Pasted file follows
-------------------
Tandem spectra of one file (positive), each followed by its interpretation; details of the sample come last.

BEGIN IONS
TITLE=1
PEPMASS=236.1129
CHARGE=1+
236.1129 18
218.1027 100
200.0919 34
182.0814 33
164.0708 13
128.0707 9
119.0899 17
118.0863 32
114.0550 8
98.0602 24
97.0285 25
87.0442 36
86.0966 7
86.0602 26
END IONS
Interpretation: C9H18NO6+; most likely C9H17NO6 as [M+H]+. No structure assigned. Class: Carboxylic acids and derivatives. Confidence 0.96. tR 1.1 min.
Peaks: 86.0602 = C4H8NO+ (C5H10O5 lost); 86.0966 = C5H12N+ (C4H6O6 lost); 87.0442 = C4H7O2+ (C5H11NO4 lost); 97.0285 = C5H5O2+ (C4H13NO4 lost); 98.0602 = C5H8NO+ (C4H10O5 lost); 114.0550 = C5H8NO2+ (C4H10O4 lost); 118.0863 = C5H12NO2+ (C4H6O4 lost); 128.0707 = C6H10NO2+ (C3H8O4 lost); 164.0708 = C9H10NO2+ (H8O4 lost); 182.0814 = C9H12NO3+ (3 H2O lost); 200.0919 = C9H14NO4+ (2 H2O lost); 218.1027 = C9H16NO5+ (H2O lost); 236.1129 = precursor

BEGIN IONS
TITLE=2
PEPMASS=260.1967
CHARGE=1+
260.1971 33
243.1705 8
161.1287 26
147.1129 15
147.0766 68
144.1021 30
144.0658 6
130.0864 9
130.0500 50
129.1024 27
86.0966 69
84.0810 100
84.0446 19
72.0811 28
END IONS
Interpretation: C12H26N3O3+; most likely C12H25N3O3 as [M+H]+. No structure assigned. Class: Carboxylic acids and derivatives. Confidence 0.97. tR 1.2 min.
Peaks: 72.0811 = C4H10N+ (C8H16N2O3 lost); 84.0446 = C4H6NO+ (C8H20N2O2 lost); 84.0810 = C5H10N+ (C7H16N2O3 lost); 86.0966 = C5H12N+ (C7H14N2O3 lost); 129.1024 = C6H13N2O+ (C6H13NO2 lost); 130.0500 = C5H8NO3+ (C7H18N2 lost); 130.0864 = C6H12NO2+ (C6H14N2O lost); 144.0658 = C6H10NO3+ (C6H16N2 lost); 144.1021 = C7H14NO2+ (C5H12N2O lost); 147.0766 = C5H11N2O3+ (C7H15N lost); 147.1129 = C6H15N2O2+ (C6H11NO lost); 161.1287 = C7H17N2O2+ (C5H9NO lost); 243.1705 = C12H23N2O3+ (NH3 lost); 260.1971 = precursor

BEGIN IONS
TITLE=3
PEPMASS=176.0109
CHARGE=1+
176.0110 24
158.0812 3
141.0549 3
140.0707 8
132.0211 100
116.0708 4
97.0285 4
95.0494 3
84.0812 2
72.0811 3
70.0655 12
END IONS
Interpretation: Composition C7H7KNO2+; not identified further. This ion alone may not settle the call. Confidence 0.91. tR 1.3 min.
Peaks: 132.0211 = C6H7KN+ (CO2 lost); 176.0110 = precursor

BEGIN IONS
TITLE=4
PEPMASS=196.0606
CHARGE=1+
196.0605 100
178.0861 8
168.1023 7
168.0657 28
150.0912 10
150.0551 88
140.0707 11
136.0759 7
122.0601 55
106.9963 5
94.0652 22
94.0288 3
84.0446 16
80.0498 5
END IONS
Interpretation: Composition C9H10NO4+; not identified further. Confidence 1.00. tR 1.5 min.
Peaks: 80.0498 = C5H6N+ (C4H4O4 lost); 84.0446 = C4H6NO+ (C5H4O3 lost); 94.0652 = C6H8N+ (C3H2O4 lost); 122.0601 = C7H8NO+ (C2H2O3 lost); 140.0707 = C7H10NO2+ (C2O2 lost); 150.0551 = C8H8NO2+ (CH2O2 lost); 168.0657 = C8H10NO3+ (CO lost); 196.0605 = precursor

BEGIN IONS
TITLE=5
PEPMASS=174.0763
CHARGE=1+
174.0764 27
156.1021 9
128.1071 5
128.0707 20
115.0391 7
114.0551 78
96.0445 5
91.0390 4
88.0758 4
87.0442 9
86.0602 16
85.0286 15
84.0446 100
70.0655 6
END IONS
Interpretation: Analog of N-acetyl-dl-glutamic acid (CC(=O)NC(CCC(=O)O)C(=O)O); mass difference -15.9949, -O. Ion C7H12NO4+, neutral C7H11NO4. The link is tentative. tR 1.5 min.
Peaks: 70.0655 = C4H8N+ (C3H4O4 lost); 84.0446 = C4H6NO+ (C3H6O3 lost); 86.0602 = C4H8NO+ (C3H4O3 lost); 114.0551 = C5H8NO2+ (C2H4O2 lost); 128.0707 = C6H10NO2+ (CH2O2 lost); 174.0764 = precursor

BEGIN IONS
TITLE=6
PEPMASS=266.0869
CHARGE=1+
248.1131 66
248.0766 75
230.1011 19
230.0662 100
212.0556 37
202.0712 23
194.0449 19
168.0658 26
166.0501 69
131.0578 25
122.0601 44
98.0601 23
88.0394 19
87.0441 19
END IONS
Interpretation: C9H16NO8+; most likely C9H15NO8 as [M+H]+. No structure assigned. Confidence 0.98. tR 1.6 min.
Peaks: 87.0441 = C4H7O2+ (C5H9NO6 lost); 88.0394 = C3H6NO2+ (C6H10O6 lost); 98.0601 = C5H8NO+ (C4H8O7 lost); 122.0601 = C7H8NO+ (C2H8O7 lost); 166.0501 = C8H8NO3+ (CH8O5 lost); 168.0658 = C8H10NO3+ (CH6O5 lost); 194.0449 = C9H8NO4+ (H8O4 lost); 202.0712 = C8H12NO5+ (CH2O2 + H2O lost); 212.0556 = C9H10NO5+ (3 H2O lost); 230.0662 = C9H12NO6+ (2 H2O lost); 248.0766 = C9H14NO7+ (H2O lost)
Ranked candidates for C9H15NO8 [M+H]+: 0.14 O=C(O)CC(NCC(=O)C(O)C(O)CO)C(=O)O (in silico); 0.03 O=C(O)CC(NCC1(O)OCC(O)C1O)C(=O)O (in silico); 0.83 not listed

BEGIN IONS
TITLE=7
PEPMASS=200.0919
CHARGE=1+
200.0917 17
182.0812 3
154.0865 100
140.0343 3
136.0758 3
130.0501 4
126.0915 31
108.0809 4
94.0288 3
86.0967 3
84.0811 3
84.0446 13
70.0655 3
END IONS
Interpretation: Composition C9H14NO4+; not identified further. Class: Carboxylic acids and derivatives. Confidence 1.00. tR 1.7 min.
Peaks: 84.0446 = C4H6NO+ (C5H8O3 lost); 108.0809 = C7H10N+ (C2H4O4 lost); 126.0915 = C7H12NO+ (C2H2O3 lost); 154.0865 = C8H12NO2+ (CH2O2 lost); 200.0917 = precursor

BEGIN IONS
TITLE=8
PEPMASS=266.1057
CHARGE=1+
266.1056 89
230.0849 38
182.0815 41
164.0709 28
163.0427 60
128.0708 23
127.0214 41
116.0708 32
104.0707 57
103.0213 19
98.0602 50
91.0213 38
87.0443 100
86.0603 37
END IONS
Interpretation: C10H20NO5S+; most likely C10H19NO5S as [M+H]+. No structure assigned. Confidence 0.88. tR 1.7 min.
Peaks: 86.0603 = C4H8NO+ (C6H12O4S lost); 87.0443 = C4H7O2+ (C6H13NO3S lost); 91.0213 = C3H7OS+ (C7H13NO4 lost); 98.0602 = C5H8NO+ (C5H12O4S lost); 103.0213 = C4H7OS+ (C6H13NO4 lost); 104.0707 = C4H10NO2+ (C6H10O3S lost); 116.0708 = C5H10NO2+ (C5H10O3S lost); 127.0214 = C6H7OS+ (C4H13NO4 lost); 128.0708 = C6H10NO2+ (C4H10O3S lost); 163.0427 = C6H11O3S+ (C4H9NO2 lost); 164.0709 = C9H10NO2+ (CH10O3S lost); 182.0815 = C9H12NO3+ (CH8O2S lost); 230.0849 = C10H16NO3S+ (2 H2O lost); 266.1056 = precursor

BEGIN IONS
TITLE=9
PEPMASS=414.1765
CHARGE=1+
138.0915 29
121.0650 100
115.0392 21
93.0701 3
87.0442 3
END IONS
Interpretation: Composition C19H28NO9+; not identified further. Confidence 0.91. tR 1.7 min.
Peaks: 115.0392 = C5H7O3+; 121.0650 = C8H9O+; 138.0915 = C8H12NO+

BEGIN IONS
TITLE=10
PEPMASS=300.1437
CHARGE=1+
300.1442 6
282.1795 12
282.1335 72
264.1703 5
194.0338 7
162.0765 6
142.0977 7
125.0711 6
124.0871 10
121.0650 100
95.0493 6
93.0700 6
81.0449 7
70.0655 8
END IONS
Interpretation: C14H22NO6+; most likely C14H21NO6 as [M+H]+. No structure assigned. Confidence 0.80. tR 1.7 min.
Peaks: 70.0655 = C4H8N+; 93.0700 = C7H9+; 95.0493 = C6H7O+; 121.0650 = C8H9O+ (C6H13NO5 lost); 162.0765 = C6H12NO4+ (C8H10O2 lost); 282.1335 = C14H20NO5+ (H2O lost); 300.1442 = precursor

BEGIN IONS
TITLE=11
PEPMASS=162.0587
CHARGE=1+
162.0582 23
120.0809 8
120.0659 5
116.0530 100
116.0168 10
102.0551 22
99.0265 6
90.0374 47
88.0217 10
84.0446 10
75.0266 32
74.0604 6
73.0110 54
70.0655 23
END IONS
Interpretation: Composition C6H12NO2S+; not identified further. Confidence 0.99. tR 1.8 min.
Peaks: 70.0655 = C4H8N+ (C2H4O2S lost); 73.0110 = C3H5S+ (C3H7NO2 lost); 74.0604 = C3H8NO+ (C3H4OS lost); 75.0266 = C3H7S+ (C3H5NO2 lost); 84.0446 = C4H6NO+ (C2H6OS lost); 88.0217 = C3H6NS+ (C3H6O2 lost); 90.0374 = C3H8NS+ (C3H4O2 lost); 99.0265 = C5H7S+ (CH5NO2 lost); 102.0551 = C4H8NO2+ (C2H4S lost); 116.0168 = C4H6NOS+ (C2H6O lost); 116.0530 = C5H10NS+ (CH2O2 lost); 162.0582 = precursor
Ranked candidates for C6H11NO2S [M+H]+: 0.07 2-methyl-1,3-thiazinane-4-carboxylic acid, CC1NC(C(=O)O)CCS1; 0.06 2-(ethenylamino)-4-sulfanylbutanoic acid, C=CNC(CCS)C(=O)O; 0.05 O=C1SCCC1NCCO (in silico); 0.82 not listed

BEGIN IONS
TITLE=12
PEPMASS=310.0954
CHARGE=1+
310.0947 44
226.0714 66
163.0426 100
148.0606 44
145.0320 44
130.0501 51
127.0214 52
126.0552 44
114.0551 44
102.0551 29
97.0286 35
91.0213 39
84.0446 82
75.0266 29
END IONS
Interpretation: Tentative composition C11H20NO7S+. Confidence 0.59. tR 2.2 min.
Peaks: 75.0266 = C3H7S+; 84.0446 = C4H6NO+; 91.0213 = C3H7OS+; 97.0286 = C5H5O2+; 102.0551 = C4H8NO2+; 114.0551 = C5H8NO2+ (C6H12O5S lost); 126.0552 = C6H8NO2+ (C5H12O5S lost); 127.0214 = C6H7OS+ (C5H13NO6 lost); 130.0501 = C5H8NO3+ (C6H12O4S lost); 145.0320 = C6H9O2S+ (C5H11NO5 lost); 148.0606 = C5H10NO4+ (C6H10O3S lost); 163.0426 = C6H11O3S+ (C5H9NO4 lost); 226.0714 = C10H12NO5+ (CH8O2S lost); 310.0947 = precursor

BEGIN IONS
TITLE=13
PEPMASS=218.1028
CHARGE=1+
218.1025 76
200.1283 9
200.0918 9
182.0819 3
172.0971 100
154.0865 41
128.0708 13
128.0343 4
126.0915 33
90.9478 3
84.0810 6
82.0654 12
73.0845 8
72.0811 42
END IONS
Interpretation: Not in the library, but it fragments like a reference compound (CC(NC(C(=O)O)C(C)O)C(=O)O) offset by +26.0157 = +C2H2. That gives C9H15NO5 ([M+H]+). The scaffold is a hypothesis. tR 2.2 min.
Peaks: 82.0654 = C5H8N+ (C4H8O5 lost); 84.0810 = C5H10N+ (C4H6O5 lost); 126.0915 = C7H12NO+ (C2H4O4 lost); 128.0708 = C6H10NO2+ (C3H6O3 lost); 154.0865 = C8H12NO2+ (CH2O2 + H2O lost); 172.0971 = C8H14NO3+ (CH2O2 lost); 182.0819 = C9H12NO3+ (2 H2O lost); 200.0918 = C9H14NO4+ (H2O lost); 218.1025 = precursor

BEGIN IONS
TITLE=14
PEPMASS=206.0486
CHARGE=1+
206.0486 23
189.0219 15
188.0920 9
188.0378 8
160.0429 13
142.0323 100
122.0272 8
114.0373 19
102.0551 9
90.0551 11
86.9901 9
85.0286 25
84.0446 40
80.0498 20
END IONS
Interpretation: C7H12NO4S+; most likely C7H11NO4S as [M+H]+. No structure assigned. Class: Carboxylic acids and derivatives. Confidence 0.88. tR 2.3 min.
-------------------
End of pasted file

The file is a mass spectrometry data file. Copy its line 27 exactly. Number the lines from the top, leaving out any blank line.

260.1971 33